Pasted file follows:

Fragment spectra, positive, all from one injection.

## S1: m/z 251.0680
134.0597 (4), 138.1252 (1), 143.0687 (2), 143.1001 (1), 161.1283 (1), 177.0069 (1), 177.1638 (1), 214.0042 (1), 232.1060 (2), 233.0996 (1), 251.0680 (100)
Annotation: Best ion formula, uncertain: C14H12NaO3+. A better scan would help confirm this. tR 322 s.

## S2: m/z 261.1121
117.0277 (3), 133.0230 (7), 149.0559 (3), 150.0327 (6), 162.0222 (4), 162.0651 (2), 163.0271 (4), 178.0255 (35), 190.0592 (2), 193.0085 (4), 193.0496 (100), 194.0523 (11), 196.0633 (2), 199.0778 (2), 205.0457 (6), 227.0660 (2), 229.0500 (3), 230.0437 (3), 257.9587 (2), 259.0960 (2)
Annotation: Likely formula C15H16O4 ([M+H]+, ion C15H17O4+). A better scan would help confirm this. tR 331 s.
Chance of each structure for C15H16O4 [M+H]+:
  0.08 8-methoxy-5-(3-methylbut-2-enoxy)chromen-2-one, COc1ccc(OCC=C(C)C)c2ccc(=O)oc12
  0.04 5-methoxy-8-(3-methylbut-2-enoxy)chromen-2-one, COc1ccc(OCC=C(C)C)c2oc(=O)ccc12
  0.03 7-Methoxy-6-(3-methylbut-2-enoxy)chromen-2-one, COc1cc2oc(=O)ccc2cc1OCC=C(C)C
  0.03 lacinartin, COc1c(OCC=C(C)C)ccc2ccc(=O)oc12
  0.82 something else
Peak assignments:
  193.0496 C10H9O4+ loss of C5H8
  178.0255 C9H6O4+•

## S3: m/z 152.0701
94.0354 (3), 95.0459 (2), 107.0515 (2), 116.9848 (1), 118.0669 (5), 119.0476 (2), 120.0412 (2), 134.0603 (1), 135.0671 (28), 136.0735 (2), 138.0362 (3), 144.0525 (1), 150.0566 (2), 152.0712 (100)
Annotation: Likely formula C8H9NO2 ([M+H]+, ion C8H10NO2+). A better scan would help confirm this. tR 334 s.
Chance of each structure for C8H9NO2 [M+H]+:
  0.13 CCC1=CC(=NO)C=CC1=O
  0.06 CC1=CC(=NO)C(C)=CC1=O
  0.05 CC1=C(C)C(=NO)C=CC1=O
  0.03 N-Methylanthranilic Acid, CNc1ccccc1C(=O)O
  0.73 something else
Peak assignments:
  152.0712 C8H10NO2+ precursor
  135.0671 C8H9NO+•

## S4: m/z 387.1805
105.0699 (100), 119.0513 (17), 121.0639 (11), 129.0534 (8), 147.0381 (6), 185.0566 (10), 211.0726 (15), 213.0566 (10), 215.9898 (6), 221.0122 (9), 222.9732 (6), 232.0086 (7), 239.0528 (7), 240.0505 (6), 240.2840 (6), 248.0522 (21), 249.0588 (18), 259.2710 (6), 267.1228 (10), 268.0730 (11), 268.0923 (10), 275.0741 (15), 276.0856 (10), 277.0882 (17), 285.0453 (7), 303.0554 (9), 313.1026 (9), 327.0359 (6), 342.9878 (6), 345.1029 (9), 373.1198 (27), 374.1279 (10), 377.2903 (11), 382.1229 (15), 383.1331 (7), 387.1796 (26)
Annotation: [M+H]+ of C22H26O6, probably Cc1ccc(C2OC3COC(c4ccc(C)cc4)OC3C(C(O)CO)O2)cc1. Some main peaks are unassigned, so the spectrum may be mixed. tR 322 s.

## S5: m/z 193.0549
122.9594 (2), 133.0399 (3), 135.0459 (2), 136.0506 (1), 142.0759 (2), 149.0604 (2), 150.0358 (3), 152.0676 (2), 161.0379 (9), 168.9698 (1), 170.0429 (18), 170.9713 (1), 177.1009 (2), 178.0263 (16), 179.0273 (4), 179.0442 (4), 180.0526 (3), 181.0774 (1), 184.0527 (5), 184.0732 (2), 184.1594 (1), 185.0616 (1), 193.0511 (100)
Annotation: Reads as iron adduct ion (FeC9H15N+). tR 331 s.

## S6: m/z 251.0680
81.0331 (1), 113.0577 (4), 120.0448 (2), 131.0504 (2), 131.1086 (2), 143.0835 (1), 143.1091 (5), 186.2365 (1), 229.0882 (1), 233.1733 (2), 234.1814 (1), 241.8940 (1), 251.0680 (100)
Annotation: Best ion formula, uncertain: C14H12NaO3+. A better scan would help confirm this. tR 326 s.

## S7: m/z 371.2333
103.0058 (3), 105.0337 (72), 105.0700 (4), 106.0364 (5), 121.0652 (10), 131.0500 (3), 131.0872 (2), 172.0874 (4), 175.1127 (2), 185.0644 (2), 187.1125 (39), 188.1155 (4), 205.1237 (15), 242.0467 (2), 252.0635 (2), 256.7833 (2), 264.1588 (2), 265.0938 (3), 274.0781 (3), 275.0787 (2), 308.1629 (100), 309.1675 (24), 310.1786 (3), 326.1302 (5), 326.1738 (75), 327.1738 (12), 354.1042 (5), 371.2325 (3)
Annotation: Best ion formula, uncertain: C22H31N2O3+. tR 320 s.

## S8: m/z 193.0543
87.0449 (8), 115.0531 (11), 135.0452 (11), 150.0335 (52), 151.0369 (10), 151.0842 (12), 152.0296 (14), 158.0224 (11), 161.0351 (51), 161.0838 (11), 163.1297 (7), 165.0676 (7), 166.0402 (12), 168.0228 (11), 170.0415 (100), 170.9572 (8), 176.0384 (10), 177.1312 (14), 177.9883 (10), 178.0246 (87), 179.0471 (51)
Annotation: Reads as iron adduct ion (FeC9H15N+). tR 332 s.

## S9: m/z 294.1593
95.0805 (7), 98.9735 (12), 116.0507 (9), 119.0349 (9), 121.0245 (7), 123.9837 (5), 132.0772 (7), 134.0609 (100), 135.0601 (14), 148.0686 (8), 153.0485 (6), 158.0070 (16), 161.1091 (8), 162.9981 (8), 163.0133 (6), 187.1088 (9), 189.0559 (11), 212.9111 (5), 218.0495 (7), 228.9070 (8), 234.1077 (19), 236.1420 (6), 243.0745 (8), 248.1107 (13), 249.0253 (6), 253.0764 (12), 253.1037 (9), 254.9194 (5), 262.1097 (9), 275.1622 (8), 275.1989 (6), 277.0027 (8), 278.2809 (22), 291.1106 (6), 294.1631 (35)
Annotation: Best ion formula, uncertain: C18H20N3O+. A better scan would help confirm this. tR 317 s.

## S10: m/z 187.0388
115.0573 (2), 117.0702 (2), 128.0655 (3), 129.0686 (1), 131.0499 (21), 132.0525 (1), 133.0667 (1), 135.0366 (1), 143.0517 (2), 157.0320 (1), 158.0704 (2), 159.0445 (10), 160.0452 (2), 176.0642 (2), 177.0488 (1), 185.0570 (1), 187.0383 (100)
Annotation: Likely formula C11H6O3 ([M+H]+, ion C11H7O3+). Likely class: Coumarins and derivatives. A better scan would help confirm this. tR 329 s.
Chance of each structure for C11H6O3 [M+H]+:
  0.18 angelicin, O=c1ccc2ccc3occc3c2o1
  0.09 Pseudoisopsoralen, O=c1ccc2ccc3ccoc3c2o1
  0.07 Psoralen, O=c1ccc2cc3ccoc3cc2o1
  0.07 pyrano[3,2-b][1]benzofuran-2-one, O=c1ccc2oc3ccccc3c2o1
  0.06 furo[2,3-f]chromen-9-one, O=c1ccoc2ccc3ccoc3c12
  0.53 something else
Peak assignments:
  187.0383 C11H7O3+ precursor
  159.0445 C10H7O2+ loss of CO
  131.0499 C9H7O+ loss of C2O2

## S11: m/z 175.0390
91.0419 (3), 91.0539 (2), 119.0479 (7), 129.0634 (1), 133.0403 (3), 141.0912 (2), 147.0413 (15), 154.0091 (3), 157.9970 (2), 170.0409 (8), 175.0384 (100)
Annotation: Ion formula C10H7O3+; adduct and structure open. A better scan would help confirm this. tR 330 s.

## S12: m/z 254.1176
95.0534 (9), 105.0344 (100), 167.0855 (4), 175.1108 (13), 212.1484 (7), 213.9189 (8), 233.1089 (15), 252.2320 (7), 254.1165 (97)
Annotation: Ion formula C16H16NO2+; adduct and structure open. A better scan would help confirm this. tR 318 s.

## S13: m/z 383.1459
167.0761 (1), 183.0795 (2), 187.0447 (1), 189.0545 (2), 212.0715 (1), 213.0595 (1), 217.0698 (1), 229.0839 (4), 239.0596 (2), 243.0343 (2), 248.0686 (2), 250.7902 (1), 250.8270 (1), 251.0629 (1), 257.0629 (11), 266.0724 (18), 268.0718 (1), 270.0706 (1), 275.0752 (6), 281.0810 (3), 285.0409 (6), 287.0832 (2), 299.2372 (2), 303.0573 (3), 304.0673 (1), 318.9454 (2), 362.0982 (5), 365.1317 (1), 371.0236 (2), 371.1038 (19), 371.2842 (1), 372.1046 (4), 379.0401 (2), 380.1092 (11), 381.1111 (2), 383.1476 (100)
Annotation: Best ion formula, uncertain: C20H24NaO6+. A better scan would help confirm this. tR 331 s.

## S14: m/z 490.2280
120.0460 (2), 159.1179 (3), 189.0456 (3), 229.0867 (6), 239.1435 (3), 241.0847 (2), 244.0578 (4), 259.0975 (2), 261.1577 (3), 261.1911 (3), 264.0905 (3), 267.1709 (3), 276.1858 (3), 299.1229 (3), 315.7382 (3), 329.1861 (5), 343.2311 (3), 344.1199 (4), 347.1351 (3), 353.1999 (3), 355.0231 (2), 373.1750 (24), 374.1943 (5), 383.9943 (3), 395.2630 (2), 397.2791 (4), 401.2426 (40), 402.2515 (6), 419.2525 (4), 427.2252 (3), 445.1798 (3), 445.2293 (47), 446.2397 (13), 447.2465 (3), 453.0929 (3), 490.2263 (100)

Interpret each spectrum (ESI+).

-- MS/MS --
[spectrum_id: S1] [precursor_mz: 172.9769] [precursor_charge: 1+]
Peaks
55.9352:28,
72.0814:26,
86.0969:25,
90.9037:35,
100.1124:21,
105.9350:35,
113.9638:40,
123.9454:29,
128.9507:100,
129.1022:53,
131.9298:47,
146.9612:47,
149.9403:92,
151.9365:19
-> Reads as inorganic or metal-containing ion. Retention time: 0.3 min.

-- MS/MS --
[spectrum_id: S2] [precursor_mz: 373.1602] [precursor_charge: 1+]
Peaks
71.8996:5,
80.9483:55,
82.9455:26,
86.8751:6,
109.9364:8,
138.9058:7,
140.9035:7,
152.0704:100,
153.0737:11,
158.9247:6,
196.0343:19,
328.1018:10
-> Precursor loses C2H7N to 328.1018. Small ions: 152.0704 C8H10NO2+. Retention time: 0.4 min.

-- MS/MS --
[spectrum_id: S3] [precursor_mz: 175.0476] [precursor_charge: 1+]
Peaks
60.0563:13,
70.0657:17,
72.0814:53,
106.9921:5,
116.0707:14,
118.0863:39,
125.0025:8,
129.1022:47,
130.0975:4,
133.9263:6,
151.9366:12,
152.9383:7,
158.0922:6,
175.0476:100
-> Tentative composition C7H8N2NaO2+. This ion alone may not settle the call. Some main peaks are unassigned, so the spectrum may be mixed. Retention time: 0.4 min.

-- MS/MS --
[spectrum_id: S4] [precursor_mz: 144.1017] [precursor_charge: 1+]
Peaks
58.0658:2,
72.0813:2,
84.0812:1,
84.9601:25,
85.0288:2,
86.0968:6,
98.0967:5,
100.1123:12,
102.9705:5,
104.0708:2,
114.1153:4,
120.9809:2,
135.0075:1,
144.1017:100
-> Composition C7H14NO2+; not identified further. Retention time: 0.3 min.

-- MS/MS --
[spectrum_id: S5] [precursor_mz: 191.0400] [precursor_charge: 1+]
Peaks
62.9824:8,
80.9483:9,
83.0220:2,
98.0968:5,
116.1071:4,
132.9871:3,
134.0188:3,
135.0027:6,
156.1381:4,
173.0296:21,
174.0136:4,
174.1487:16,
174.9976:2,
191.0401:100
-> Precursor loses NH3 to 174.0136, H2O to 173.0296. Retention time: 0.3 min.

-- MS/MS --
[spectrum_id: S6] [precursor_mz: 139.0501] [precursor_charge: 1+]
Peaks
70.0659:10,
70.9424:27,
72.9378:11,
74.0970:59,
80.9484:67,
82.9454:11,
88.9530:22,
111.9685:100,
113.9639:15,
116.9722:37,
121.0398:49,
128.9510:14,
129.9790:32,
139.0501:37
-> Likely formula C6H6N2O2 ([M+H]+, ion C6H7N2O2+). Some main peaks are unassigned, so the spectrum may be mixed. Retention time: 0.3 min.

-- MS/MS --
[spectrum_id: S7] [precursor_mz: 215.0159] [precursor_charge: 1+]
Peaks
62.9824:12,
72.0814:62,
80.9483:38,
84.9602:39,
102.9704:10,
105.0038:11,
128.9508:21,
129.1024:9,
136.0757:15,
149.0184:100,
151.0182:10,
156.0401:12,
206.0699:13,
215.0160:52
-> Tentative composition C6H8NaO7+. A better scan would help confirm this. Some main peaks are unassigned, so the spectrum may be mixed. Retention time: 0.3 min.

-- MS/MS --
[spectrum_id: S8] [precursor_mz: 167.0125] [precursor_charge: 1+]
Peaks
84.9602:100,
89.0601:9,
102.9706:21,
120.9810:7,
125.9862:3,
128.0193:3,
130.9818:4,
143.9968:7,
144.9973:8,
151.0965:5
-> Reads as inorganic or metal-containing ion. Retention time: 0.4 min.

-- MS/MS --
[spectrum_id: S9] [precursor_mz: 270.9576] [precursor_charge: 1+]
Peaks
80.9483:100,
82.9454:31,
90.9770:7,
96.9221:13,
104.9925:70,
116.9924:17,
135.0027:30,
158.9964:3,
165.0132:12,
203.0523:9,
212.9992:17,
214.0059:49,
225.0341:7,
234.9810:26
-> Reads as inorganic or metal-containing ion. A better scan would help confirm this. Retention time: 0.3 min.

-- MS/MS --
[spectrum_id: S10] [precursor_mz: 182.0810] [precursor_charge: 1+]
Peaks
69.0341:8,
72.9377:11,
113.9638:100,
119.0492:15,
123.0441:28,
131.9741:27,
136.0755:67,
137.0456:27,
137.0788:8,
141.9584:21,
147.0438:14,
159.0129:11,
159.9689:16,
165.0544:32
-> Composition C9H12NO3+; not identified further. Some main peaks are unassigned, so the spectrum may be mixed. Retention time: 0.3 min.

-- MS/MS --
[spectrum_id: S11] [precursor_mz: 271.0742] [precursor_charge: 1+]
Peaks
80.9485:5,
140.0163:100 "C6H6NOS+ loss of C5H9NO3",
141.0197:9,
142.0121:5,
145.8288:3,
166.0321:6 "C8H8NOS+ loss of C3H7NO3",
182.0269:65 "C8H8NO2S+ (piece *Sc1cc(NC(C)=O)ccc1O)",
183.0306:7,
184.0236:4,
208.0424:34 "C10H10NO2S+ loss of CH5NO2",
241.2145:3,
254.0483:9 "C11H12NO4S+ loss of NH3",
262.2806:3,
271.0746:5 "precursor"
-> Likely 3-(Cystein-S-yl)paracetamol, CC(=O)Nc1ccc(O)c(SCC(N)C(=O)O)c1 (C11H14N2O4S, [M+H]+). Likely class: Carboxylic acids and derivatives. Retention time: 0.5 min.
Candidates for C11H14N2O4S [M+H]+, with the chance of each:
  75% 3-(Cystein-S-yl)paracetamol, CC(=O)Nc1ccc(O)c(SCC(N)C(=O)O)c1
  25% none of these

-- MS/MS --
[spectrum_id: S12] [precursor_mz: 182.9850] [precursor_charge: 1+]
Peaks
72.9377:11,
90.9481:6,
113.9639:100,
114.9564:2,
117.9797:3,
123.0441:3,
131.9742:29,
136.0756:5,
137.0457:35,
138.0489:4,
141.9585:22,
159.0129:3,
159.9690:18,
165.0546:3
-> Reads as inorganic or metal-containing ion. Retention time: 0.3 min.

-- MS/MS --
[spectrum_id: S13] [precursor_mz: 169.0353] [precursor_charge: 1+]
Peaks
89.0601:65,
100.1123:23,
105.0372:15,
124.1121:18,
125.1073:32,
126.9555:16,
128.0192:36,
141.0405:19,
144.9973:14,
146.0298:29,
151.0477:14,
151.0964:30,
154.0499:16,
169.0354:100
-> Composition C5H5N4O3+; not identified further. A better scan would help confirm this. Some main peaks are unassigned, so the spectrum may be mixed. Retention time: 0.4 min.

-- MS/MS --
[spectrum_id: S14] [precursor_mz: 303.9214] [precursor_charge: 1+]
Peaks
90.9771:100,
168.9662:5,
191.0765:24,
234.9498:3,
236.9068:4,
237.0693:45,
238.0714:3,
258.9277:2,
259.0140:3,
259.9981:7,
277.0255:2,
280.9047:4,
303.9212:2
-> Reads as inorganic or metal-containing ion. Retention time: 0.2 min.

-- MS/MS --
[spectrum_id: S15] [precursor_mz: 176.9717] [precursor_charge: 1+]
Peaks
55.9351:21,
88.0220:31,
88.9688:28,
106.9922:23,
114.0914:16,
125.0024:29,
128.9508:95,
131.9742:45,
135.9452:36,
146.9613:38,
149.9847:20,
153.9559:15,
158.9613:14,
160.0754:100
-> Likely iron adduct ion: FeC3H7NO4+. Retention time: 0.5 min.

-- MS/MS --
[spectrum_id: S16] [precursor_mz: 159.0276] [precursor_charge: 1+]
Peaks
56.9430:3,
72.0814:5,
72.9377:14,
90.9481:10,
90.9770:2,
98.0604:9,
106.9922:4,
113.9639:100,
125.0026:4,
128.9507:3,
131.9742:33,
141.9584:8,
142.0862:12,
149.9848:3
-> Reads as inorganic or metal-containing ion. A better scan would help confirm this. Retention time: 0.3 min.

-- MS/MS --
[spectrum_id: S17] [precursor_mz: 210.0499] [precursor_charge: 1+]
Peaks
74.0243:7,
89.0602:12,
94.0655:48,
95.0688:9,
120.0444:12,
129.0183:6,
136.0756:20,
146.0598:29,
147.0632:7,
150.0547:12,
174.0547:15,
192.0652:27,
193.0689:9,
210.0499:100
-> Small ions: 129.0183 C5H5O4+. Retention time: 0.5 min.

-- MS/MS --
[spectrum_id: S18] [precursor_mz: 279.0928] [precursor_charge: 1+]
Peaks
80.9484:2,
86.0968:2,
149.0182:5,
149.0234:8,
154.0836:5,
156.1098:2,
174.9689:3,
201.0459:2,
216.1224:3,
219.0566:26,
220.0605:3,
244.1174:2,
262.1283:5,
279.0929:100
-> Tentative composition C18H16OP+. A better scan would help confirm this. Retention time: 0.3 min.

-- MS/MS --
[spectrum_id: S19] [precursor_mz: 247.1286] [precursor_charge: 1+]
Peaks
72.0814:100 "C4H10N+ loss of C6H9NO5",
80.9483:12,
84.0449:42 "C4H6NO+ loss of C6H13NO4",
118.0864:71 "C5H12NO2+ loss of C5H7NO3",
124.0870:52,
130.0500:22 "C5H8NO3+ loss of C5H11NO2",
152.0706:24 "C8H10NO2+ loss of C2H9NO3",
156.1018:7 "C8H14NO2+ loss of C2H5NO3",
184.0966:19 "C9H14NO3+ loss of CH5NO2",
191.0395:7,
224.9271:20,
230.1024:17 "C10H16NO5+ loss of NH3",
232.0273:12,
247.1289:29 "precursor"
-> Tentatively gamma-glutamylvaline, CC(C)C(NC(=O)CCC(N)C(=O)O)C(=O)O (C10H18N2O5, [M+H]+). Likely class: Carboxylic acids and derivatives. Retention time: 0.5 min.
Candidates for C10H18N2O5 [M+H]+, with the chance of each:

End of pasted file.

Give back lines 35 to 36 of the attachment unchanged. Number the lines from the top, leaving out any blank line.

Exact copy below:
## S6: m/z 251.0680
81.0331 (1), 113.0577 (4), 120.0448 (2), 131.0504 (2), 131.1086 (2), 143.0835 (1), 143.1091 (5), 186.2365 (1), 229.0882 (1), 233.1733 (2), 234.1814 (1), 241.8940 (1), 251.0680 (100)